If 1976 was year zero for punk rock in the U.K. with the Sex Pistols and Clash blowing up and taking over the music press, 1977 was the year record shops were flooded with singles by all sorts of bands capitalizing on the sound, fury, and attitude of punk. Cherry Red's 1977: The Year Punk Broke is a chronologically chosen three-disc selection of singles that touches on some of the biggest releases of the year plus loads of tracks that still sound rough and ready by bands who didn't stand the test of time. It kicks off with the Buzzcocks' "Boredom," which was an influential track sonically and commercially as it gave other people the idea to release their records totally independently. There are certainly plenty of songs here that were released by tiny labels, though quite a few were issued by large entities like EMI and Sony, too. It didn't matter who put the records out -- what really did make a difference was that the loud guitars, snotty vocals, and primitive sounds presented a clear alternative to the overly slick rock sounds of the day.
The selections chosen here are fascinating and show that while many bands did just want to sound as punk as possible -- aka just like the Sex Pistols -- there were even more bands taking the opportunity to do something new and exciting. They amped up their pub rock style like Graham Parker does on "The New York Shuffle," supercharged their boogie rock like the Gorillas do on "Gatecrasher," or covered oldies as weirdly as possible like Chartreuse's take on the Kinks' "You Really Got Me." Some groups crank out super-hooky power pop (the Boys' "I Don't Care") or jacked-up garage rock (the Cortinas' "Defiant Pose"), while others dole out taut and melodic rock & roll (Spider's "Back to the Wall"), and the occasional oddball verged on the avant-garde like John Cooper Clarke with his jaunty street poetry and skronky noise.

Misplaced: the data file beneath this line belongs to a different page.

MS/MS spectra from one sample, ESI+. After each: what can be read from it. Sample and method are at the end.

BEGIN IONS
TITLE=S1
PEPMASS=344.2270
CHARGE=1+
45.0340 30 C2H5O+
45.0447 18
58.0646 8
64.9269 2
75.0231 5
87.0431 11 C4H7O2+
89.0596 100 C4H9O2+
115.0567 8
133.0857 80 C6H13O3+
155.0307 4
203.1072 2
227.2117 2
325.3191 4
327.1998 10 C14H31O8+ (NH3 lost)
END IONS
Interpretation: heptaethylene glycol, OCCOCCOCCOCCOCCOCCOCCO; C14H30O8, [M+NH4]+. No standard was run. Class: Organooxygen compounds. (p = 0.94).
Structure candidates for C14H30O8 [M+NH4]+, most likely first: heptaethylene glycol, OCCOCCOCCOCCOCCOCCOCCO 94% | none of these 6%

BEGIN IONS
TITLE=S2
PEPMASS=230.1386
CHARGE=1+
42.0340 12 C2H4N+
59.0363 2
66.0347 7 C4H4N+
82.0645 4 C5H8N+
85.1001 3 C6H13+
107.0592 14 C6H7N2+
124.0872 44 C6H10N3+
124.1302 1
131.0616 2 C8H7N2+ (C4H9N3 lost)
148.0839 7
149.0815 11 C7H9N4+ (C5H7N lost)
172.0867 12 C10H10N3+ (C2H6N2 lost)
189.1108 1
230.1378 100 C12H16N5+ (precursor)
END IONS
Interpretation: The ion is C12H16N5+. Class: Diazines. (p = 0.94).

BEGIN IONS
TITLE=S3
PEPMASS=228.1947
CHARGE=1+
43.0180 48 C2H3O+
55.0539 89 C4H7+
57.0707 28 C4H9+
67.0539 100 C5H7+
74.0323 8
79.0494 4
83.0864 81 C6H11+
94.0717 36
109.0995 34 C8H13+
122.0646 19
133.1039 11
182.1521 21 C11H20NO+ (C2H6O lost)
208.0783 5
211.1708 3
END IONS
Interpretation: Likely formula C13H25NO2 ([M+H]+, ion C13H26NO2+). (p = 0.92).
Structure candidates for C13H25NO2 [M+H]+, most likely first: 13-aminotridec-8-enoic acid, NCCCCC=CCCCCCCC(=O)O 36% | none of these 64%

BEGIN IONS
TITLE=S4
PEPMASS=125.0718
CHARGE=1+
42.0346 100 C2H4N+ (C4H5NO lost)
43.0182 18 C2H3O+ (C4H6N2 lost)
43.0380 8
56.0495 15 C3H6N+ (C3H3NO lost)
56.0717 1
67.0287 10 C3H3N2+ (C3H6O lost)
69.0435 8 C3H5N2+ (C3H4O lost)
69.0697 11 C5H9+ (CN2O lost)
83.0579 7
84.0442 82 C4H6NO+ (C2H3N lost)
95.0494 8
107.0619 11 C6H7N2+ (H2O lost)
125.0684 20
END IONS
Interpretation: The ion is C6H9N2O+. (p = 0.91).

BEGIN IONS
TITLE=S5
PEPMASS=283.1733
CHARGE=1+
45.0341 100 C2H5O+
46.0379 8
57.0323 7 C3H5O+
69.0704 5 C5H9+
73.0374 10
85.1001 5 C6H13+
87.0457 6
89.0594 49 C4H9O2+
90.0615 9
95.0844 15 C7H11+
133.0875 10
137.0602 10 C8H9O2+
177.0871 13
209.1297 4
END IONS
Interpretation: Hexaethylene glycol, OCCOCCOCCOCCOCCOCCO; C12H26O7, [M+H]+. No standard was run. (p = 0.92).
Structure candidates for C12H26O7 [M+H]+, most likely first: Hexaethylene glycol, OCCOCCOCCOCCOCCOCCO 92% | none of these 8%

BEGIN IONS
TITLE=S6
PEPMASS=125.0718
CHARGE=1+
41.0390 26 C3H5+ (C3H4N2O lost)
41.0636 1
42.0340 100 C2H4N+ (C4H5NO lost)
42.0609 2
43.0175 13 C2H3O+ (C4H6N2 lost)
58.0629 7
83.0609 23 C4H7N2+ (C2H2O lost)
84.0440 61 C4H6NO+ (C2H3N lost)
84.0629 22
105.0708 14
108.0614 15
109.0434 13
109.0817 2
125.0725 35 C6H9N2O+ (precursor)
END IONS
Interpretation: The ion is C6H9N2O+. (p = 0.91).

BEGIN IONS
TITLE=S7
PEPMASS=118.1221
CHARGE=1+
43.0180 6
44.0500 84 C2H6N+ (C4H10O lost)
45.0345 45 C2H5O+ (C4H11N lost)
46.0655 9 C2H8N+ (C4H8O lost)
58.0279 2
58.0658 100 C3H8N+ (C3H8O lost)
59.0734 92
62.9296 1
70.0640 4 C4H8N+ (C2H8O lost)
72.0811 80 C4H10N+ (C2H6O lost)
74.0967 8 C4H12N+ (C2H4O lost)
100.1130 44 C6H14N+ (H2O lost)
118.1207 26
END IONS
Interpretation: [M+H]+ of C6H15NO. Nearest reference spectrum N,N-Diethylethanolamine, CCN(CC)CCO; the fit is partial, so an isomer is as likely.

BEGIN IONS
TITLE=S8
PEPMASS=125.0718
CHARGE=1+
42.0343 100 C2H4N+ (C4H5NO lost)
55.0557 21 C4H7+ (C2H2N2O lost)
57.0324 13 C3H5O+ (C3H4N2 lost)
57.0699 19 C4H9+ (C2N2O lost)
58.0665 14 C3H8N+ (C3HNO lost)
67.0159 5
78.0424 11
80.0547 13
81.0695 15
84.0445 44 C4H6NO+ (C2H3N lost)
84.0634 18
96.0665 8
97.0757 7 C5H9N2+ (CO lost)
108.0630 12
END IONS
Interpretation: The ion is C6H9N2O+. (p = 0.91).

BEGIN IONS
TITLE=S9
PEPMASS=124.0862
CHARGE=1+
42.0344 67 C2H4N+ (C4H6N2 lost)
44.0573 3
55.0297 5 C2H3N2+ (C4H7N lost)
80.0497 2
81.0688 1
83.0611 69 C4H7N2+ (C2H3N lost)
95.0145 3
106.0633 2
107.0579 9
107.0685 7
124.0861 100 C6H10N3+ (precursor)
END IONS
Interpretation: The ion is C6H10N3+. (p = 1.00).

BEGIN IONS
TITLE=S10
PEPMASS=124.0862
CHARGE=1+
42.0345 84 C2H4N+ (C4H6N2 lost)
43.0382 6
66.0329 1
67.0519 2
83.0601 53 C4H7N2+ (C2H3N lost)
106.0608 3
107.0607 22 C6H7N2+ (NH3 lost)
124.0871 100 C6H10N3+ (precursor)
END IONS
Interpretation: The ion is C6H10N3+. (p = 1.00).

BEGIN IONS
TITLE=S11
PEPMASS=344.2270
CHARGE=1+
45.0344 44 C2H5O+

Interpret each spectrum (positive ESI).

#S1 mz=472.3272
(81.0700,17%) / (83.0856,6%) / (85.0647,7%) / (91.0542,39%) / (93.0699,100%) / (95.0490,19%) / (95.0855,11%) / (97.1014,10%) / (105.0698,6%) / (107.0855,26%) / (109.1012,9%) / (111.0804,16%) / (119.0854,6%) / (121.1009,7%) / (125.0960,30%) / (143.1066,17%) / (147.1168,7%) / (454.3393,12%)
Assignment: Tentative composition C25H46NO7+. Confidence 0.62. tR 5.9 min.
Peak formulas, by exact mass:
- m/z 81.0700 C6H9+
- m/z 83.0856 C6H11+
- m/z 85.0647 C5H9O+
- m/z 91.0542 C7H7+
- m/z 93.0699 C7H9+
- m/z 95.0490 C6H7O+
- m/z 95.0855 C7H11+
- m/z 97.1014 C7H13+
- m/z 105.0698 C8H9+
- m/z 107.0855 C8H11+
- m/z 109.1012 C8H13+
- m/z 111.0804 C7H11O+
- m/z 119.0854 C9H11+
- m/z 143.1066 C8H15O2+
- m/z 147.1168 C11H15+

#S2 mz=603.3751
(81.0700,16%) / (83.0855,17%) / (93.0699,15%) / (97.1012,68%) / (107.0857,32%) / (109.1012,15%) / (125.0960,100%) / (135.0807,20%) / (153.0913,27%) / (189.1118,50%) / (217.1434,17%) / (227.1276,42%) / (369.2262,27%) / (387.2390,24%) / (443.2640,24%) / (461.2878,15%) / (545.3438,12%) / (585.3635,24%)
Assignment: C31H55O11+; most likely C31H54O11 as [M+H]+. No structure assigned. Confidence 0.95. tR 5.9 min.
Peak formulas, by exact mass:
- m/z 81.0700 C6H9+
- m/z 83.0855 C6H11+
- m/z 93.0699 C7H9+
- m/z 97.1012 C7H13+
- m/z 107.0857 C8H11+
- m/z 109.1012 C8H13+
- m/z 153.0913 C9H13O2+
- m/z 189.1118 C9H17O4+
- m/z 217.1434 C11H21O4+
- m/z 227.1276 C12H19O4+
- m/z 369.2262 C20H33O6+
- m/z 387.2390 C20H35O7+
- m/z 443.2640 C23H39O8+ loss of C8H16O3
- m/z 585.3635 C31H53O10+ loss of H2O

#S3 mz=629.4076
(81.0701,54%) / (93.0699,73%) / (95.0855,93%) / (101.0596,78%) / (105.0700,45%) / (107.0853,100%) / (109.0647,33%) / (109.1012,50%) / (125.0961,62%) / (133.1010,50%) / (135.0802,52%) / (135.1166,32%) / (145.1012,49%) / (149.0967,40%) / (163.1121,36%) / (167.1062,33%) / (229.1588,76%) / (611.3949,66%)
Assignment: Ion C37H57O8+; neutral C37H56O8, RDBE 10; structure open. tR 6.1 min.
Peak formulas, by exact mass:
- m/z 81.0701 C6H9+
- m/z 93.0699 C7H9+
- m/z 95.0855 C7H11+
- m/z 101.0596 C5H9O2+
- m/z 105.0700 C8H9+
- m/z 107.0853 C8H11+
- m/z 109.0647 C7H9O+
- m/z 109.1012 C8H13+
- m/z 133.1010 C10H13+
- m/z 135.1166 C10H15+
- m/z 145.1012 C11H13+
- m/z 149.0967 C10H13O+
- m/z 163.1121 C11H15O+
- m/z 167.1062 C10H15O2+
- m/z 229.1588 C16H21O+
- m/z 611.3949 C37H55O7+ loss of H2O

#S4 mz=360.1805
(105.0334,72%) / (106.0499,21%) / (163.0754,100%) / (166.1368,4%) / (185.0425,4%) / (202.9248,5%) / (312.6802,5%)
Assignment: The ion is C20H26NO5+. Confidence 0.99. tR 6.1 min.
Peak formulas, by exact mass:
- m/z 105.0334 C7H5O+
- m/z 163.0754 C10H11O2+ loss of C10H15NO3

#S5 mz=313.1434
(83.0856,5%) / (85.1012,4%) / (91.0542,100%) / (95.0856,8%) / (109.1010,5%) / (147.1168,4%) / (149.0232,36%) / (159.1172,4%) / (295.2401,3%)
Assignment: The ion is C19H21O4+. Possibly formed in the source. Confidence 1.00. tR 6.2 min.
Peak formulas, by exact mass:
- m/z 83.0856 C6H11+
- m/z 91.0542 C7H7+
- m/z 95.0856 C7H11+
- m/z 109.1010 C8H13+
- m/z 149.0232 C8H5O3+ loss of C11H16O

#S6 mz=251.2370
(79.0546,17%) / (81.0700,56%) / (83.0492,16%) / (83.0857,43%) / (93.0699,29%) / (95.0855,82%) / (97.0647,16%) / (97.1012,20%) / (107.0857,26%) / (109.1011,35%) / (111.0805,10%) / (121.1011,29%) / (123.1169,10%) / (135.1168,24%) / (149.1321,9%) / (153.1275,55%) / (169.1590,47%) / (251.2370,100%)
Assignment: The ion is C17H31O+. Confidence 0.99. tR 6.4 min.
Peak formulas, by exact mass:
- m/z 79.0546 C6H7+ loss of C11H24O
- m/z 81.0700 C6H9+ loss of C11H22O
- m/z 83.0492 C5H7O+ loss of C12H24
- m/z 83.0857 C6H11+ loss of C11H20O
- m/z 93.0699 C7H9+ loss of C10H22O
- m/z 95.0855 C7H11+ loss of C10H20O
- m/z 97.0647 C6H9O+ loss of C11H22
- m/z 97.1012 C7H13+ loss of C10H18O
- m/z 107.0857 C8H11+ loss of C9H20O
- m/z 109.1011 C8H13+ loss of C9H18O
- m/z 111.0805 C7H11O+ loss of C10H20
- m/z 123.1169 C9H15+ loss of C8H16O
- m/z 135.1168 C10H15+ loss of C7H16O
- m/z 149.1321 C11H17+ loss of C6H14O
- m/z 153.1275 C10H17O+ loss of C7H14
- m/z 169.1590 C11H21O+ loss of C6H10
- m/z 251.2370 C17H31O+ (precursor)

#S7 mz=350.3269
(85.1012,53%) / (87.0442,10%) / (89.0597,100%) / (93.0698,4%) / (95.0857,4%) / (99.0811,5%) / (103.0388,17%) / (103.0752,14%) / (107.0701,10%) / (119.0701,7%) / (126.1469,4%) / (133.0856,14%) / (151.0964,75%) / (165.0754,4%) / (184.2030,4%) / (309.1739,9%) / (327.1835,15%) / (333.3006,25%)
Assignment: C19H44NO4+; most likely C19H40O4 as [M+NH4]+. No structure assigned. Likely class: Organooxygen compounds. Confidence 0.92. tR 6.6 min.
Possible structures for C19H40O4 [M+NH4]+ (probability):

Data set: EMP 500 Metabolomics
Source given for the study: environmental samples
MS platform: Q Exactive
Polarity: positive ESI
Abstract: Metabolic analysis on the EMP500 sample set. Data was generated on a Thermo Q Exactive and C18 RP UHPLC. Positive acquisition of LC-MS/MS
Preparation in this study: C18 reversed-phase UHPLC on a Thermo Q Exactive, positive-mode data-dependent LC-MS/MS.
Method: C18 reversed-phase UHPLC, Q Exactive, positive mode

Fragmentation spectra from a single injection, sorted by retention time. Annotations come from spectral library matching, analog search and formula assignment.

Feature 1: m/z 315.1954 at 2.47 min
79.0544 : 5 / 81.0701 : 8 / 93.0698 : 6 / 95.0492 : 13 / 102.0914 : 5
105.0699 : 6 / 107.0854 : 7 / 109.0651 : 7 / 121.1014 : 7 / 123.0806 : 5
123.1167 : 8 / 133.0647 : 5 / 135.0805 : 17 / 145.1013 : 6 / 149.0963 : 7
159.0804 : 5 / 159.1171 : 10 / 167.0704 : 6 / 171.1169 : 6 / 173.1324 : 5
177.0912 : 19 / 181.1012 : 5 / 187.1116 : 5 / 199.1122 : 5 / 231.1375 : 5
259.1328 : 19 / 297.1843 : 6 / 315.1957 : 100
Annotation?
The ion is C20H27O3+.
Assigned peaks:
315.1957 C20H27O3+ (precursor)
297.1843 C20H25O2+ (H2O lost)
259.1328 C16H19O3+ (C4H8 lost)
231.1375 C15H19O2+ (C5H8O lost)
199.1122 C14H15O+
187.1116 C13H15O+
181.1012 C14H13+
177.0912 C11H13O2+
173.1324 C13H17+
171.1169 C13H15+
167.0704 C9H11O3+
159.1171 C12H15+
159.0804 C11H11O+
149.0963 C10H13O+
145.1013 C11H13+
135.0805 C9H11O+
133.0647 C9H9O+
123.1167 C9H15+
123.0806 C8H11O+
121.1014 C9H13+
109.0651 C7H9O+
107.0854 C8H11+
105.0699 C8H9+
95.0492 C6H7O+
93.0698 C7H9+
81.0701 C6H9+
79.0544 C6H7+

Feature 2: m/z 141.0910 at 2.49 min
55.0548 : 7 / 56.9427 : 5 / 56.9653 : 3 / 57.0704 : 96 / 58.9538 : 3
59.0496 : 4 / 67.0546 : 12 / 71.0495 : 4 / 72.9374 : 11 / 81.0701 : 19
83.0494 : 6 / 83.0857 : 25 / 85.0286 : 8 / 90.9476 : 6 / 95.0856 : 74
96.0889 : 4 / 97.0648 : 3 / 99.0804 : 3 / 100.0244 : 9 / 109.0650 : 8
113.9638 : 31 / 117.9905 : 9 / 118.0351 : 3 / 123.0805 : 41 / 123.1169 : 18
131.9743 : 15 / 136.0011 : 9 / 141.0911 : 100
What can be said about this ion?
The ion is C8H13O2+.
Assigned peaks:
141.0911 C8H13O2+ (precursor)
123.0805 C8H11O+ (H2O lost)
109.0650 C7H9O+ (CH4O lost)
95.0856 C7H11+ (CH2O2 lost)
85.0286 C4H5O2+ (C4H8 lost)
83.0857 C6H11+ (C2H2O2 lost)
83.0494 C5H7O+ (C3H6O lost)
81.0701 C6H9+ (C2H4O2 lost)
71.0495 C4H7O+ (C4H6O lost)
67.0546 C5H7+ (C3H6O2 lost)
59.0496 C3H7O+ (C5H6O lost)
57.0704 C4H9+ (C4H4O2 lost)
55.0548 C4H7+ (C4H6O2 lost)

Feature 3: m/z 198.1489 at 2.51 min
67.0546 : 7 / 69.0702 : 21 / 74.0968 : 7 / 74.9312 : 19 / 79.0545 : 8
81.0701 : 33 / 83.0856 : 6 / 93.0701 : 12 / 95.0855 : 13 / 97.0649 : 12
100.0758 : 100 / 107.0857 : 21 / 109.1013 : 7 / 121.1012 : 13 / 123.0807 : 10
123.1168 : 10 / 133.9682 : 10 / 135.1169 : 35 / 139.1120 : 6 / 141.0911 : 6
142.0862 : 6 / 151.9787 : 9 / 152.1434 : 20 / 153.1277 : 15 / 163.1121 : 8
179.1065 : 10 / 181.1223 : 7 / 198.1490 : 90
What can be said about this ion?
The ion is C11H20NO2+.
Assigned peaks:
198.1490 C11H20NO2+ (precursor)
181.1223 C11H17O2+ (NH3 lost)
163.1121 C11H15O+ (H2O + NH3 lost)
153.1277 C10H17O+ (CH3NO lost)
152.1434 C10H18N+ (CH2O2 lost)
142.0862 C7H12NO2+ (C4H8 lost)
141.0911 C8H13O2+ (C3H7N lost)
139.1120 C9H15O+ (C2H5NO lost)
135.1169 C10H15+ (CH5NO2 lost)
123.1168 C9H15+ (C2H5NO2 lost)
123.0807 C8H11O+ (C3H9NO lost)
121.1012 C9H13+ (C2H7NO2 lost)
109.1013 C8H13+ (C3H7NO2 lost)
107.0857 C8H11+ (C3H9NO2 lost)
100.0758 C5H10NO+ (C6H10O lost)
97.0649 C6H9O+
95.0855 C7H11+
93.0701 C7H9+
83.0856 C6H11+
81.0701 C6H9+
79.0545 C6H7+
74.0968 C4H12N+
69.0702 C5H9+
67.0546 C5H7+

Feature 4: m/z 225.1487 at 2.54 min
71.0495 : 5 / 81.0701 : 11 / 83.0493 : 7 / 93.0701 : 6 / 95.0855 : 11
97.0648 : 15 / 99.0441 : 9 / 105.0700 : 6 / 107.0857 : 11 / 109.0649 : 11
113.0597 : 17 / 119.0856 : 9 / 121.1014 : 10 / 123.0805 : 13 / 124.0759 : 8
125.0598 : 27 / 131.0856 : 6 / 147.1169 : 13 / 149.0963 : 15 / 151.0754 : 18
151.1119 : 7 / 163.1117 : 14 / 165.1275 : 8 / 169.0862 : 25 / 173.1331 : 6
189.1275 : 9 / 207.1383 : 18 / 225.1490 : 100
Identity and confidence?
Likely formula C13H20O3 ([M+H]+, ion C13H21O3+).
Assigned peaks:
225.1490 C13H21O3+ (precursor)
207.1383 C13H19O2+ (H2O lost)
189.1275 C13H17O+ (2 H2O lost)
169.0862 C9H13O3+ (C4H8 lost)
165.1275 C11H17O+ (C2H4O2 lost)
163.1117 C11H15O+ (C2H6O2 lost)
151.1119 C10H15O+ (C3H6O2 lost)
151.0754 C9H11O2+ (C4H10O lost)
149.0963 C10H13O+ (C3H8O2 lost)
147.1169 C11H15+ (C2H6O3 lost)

Of course, there were plenty of bands making straight punk rock, and 1977 rounds up some of the best. At the top of the pile are the Damned (whose "Neat Neat Neat" is practically a blueprint), but bands like Satan's Rats, the Lurkers, and 999 aren't too far from the top. The collection does a fine job showing how the punk sound wasn't quite monolithic (yet) and there was room for bruised romantics like the Only Ones, old hippies like Larry Wallis, and even a woman or two. X-Ray Spex's brilliantly caterwauling "Oh Bondage Up Yours!" proved that punk wasn't a complete boys club, just mostly. Along with all the solid gold there are some chintzy knockoffs and parodies, but luckily the compilers kept those to a bare minimum just to show they existed. These few tracks are certainly skippable and they don't detract from the raw, rugged, and real history lesson the rest of the collection provides. 1977 was a vanguard year for music, and Cherry Red does a brilliant job excavating and polishing the gems, both obvious and obscure.